So, this time last year, I had not even had an appointment with the GP about a concerning lump (that was 15th August – so I must have booked it, but not told anyone). My bedroom was nearly finished (I’d been stripping it, painting it, getting electrics, furniture, carpets done) – little knowing how much time I was going to spend in it. My annual calendar was set up with teaching deadlines, and I was looking forward to some leave – as I was SHATTERED (even more so than I usually had been – we all know why now, don’t we!):
Preparing for Mammogram
My surgeon was about to go on annual leave, so I’d been invited in for my ‘1 year mammogram’ a couple of weeks early (mammogram, etc. was 23rd and diagnosis was 30th August).
I haven’t felt particularly concerned about the mammogram, as I’ve not any concerning symptoms (I do sometimes worry that I still haven’t learnt & don’t panic about every random symptom as I know some do, but maybe that’s a good thing – and I do try and observe the ‘2 week rule’ we’re recommended about anything that DOES concern me). Still thought I’d keep myself busy today however, meeting an old friend for lunch, and a new friend for finding more #BeeInTheCity
I’d rung to check last week that 4.45pm was the correct time, as there’s a sign in the waiting room saying ‘after 4.30pm, you may not be able to have a mammogram’, but because the surgeon’s going on holiday, better to see him, and if necessary come back for mammogram. I’d offered to come in earlier if it would help, to have the mammogram first, but they said the consultant always wants to check you over first (and he’s the one who requests it).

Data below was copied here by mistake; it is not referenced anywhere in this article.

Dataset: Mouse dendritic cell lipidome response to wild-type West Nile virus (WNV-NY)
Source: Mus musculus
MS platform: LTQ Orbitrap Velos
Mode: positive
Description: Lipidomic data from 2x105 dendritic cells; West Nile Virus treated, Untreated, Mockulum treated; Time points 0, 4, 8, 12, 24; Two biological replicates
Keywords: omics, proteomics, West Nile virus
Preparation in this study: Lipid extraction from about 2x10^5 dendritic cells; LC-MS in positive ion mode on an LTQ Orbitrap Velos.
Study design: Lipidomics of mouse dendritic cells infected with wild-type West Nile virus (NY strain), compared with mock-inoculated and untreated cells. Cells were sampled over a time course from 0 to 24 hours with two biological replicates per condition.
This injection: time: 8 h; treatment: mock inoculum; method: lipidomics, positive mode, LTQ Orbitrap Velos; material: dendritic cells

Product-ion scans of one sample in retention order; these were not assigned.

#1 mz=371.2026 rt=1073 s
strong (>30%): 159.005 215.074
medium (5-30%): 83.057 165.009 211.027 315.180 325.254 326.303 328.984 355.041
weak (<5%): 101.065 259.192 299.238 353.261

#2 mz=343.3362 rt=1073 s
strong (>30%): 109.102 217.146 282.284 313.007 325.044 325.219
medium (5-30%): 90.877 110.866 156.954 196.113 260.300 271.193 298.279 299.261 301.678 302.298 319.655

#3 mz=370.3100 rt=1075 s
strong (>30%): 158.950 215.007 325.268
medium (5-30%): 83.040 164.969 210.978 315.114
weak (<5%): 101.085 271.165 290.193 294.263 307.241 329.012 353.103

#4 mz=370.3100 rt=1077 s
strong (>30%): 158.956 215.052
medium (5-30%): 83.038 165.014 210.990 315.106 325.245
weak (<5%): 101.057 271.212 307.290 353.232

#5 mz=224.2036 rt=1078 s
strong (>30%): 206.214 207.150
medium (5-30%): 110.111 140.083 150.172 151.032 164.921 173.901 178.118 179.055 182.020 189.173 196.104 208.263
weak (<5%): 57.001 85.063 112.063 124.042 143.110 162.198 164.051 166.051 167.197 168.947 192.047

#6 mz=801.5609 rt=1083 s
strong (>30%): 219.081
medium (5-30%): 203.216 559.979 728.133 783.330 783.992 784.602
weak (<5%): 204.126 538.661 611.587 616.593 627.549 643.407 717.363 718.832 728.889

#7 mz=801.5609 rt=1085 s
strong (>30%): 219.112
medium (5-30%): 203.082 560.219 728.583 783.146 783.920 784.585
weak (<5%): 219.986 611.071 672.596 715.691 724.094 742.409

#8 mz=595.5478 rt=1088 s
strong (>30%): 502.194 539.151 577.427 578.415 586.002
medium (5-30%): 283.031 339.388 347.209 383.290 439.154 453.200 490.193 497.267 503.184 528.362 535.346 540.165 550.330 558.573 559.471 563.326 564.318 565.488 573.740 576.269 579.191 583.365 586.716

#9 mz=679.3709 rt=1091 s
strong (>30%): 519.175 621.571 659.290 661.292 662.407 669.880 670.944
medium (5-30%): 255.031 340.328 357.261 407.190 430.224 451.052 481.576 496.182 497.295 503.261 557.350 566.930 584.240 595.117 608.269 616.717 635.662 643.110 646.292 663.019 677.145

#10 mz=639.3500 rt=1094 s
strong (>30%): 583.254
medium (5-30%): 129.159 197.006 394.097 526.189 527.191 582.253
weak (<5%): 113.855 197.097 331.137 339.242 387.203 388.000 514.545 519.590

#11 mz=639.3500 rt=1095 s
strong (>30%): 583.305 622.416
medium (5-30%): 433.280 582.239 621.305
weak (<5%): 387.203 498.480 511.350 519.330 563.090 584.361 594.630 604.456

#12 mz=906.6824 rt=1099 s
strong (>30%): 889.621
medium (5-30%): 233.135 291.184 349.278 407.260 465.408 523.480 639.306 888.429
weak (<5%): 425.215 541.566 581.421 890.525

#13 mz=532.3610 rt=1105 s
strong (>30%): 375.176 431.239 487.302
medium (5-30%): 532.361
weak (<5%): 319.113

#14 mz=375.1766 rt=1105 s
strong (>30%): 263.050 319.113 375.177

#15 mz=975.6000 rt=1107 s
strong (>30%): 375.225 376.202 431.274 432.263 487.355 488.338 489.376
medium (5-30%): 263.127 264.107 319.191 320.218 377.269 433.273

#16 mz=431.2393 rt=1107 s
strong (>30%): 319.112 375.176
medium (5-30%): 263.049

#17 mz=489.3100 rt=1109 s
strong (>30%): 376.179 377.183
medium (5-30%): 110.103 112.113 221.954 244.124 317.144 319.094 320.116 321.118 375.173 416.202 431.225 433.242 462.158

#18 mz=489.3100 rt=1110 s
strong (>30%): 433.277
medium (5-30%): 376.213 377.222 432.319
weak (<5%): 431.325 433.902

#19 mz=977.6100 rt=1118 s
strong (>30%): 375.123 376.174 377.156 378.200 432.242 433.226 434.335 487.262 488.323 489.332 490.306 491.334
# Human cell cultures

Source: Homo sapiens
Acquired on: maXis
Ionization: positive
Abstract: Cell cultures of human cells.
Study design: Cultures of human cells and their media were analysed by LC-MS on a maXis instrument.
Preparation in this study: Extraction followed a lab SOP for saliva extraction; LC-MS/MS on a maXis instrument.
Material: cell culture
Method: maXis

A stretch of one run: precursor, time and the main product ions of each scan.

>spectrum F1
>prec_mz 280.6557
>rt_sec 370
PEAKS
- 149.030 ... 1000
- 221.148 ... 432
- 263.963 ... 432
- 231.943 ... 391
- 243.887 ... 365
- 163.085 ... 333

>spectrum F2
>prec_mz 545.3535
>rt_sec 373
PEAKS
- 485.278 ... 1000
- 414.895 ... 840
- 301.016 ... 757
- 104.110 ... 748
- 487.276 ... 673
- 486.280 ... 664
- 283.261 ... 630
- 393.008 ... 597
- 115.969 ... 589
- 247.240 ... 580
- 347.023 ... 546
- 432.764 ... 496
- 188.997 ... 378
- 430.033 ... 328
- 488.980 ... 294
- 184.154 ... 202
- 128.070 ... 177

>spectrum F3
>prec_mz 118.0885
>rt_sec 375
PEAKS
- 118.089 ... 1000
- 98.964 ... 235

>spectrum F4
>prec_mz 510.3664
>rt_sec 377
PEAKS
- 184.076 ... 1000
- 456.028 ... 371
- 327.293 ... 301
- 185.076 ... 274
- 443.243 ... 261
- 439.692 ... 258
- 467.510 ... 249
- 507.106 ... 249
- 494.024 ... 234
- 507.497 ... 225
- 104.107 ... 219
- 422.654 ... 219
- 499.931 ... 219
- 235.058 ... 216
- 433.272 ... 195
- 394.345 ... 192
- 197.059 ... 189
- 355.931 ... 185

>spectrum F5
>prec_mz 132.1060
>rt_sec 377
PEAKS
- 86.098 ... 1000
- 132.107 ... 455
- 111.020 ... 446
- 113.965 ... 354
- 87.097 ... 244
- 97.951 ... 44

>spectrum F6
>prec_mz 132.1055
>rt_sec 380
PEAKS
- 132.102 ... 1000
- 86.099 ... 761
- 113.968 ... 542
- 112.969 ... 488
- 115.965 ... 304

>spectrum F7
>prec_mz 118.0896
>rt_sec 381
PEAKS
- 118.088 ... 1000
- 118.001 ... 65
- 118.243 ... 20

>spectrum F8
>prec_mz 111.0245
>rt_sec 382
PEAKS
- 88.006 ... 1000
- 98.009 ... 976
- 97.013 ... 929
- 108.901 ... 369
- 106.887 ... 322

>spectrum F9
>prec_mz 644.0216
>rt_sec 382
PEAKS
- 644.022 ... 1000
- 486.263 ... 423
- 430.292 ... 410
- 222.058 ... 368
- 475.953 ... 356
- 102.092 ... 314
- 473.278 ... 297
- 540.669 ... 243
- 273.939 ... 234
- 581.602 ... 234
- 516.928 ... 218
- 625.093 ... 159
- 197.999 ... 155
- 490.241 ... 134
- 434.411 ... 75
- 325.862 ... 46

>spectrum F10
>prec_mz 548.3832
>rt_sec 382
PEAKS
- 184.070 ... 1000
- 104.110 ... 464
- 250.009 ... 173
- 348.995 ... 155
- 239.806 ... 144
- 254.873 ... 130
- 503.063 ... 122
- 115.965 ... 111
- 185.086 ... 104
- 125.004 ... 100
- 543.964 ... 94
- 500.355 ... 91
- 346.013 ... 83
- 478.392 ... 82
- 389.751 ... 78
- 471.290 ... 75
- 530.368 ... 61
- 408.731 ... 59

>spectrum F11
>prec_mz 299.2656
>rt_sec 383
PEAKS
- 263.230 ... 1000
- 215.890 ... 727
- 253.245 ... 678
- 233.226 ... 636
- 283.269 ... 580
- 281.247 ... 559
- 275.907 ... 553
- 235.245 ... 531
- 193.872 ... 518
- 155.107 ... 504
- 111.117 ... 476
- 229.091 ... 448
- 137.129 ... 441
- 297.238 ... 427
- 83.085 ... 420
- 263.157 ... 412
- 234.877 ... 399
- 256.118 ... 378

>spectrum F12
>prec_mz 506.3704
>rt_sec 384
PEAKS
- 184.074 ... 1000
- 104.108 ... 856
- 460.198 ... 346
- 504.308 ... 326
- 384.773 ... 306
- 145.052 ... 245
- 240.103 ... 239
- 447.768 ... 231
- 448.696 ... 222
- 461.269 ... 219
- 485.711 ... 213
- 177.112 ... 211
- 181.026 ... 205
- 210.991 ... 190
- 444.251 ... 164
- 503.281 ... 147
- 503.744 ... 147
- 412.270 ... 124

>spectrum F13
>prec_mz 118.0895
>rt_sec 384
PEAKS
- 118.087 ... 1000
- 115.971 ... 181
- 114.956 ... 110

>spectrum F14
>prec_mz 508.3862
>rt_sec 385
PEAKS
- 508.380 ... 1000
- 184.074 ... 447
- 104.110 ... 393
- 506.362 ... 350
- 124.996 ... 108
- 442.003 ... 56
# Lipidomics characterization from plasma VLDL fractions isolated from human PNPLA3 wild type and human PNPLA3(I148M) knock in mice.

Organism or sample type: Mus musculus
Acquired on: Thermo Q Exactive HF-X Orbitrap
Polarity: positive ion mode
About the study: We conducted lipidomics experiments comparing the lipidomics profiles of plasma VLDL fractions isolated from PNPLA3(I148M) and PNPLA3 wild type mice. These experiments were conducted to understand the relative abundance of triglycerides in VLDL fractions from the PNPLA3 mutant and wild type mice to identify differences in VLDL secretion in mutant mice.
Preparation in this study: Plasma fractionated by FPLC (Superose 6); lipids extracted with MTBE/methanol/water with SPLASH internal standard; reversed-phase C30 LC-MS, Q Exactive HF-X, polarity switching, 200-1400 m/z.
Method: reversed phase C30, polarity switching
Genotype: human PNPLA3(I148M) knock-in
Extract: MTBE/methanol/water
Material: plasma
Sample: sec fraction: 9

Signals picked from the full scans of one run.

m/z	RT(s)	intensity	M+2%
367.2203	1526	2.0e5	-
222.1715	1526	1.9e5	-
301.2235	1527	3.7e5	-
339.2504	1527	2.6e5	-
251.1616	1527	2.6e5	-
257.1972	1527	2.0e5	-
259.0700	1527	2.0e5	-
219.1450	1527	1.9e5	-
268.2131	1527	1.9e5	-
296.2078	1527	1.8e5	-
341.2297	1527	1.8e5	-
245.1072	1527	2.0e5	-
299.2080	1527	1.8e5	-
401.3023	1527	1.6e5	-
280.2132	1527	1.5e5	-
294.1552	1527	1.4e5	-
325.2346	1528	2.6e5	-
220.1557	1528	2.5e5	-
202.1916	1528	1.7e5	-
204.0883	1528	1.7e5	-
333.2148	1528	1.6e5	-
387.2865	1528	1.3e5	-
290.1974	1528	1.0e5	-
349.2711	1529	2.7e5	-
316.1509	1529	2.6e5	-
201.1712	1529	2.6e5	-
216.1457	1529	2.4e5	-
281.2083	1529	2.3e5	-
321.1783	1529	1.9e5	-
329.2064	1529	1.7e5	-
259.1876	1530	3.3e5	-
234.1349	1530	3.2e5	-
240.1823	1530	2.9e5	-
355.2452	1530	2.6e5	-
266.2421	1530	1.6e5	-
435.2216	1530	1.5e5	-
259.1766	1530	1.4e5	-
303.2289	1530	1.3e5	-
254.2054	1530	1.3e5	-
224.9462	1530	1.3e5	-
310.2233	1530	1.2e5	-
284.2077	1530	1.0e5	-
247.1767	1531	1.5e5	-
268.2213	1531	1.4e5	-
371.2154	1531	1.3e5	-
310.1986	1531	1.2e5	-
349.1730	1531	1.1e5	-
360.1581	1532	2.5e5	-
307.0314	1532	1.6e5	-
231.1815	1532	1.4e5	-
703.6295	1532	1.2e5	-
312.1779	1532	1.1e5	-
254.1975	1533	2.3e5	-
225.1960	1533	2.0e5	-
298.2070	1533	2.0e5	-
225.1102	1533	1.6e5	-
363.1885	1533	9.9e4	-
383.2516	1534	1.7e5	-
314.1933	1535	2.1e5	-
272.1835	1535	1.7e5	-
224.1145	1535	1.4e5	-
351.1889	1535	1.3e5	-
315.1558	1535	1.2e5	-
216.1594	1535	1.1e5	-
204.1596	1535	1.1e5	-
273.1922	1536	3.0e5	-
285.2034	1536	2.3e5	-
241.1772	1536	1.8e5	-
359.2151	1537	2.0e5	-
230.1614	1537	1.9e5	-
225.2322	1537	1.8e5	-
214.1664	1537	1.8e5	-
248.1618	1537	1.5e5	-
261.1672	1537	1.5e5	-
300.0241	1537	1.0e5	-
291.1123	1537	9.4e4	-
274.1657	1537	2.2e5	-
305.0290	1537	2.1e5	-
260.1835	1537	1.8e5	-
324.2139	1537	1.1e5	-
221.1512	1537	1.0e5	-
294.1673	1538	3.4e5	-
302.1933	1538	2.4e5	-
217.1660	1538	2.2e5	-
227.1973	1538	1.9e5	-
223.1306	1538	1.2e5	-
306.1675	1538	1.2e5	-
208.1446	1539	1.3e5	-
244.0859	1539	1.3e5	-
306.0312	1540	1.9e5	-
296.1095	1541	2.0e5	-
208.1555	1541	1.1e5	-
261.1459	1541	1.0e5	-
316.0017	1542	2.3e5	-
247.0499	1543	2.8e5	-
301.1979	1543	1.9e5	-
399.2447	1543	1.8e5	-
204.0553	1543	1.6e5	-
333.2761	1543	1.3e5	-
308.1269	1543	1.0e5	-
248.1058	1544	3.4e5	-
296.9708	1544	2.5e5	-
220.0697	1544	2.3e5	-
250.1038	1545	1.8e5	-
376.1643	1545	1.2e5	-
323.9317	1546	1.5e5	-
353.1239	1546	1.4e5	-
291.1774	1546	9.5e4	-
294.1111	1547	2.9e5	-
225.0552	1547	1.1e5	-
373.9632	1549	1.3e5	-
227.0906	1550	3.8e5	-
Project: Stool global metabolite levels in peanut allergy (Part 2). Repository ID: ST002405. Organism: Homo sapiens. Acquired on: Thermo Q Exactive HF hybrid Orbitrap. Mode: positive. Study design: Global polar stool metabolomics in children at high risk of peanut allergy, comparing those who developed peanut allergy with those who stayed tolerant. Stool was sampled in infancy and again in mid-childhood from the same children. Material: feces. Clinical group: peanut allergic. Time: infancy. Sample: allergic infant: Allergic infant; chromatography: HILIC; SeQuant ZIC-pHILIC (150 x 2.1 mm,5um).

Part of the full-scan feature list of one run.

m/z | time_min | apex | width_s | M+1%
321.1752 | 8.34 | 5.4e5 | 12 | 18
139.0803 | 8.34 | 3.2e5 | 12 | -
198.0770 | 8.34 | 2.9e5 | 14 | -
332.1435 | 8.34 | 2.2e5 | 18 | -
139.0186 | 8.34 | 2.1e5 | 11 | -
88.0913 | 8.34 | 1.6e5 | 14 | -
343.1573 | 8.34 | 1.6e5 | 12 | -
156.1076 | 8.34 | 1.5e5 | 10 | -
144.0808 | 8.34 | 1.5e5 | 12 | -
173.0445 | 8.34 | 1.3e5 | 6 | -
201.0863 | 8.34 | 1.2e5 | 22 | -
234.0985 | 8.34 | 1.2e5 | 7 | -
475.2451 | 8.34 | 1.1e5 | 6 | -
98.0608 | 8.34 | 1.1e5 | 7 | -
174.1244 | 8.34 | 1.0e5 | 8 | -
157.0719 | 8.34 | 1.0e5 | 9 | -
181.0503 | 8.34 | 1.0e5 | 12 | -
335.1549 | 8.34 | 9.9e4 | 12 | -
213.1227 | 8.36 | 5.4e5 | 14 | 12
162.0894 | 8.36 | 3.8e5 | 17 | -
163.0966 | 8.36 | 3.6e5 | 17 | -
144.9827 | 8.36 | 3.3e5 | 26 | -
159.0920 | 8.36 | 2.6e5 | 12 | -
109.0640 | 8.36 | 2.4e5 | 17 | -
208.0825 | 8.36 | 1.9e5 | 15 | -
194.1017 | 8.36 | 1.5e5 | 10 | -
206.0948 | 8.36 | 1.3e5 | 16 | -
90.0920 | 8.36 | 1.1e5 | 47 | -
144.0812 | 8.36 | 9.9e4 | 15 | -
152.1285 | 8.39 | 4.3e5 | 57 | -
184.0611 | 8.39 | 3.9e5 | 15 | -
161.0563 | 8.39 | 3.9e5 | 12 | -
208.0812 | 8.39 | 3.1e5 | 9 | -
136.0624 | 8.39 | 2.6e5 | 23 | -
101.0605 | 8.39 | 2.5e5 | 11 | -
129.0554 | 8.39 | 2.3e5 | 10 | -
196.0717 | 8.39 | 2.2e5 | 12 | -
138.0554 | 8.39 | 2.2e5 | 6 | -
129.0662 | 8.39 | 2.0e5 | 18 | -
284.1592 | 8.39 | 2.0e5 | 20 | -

I didn’t even get a chance to sit in the waiting room – straight through to one of the rooms. Brief chat with some of the nurses, then they left me to change into the ‘wonderful’ robe:
Mr Dimoupolos then came in for a chat, told me I was looking very well, said the year had gone fast (then said, maybe not for you!). I said I’m feeling pretty positive, just struggling with fatigue and peripheral neuropathy, grabbling with the psychological effects, and waiting the next set of meds! There is no fan/air con in the treatment rooms, so by this point, despite only wearing half my clothes, sweltering and sweating!
Last night, I realised I had things I wanted to ask, and today I’ve been gradually remembering them, putting them as comments in my appointment on todoist – and then when I got in the hospital I ticked the appointment off and couldn’t see my notes = genius. Think they all came back to me though:
- Can I join exercise classes, etc or are there any restrictions? Can do anything, listen to body, and start gently – especially with weights
- Got a place on ‘Casting for Recovery‘ – need a note as to my medical fitness – trying to explain ‘fly fishing’ to someone who’s first language is Greek (we had even more fun last year when I said ‘I feel a bit ropey’!)
- Do we need to do anything about the ‘excess skin’ under my armpit (he thinks this is pretty balanced, but said we’ll have another look in November, when any radiotherapy damage should have settled down):